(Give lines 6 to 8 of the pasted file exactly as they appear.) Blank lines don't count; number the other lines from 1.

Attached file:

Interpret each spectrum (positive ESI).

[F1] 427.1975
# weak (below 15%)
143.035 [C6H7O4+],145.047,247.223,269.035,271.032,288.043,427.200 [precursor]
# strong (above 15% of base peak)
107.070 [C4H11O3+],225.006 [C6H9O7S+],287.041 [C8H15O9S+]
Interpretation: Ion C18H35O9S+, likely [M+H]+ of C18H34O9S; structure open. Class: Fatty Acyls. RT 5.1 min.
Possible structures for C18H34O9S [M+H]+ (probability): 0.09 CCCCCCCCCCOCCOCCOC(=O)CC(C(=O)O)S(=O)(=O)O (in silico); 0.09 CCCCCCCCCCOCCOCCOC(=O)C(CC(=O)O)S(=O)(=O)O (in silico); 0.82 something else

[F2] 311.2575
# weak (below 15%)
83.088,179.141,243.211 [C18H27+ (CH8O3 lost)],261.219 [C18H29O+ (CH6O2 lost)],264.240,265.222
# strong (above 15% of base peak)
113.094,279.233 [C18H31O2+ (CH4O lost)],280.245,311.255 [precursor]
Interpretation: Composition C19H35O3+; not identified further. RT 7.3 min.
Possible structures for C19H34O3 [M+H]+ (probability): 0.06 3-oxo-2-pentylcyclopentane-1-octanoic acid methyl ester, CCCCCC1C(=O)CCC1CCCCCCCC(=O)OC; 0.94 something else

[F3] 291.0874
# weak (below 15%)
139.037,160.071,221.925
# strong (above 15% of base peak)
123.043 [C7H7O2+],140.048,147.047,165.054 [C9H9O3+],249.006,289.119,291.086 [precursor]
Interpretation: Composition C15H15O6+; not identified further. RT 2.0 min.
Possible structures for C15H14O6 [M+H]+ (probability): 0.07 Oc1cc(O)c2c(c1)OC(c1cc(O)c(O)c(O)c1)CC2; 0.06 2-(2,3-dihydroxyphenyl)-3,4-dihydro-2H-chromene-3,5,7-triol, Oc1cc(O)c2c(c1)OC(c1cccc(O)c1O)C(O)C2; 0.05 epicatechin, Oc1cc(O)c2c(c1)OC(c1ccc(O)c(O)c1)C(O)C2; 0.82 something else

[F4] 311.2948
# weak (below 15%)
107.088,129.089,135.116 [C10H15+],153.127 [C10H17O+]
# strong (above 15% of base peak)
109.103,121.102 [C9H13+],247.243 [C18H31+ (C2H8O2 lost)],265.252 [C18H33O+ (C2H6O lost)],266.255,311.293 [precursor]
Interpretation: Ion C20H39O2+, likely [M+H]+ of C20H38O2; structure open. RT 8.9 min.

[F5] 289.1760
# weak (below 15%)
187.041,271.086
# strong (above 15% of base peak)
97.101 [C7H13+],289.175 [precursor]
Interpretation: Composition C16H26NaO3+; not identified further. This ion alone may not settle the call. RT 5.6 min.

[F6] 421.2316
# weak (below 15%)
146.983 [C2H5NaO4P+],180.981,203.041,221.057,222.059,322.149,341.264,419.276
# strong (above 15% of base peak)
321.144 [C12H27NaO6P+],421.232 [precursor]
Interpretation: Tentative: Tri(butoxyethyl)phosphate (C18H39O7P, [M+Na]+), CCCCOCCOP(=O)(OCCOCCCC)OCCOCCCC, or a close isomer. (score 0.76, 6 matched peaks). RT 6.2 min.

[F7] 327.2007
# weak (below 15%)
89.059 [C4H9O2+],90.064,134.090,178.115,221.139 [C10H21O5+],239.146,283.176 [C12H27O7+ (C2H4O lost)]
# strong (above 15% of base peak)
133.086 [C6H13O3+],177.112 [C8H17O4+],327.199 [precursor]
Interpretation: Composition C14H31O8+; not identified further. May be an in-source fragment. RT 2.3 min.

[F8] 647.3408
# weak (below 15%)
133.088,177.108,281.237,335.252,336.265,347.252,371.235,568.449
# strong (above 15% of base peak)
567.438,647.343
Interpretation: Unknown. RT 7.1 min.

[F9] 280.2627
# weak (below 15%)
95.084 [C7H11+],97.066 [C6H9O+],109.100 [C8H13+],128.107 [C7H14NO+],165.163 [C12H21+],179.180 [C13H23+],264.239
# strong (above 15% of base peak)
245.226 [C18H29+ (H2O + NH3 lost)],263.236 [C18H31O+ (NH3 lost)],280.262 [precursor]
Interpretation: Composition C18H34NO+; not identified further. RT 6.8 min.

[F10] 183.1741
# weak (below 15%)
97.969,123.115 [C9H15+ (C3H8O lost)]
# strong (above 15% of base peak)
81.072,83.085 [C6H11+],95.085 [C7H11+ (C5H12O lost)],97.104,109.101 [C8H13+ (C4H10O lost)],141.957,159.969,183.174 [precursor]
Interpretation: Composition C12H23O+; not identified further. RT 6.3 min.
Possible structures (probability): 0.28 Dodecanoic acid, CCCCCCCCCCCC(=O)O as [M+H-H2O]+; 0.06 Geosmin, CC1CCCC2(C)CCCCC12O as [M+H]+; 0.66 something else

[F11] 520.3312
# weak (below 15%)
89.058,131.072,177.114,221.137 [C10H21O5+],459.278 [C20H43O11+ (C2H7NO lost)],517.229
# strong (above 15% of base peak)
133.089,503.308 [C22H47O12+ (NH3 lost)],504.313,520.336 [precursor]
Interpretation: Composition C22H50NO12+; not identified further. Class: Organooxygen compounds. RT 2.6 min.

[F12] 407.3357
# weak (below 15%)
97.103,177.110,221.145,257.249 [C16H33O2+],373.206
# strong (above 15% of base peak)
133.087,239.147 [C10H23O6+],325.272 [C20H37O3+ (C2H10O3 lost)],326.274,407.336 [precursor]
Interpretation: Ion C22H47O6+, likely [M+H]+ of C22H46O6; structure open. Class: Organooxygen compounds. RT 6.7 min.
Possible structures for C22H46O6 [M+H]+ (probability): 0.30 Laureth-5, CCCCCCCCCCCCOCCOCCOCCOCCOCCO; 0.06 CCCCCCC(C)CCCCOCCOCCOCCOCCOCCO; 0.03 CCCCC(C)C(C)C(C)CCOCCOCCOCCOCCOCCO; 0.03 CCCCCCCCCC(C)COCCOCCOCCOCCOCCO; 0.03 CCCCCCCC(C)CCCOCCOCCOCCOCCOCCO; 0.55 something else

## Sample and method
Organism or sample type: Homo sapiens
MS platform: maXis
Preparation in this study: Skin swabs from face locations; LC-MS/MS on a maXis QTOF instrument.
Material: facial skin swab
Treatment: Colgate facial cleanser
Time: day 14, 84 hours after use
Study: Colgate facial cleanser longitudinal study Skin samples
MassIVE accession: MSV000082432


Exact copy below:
107.070 [C4H11O3+],225.006 [C6H9O7S+],287.041 [C8H15O9S+]
Interpretation: Ion C18H35O9S+, likely [M+H]+ of C18H34O9S; structure open. Class: Fatty Acyls. RT 5.1 min.
Possible structures for C18H34O9S [M+H]+ (probability): 0.09 CCCCCCCCCCOCCOCCOC(=O)CC(C(=O)O)S(=O)(=O)O (in silico); 0.09 CCCCCCCCCCOCCOCCOC(=O)C(CC(=O)O)S(=O)(=O)O (in silico); 0.82 something else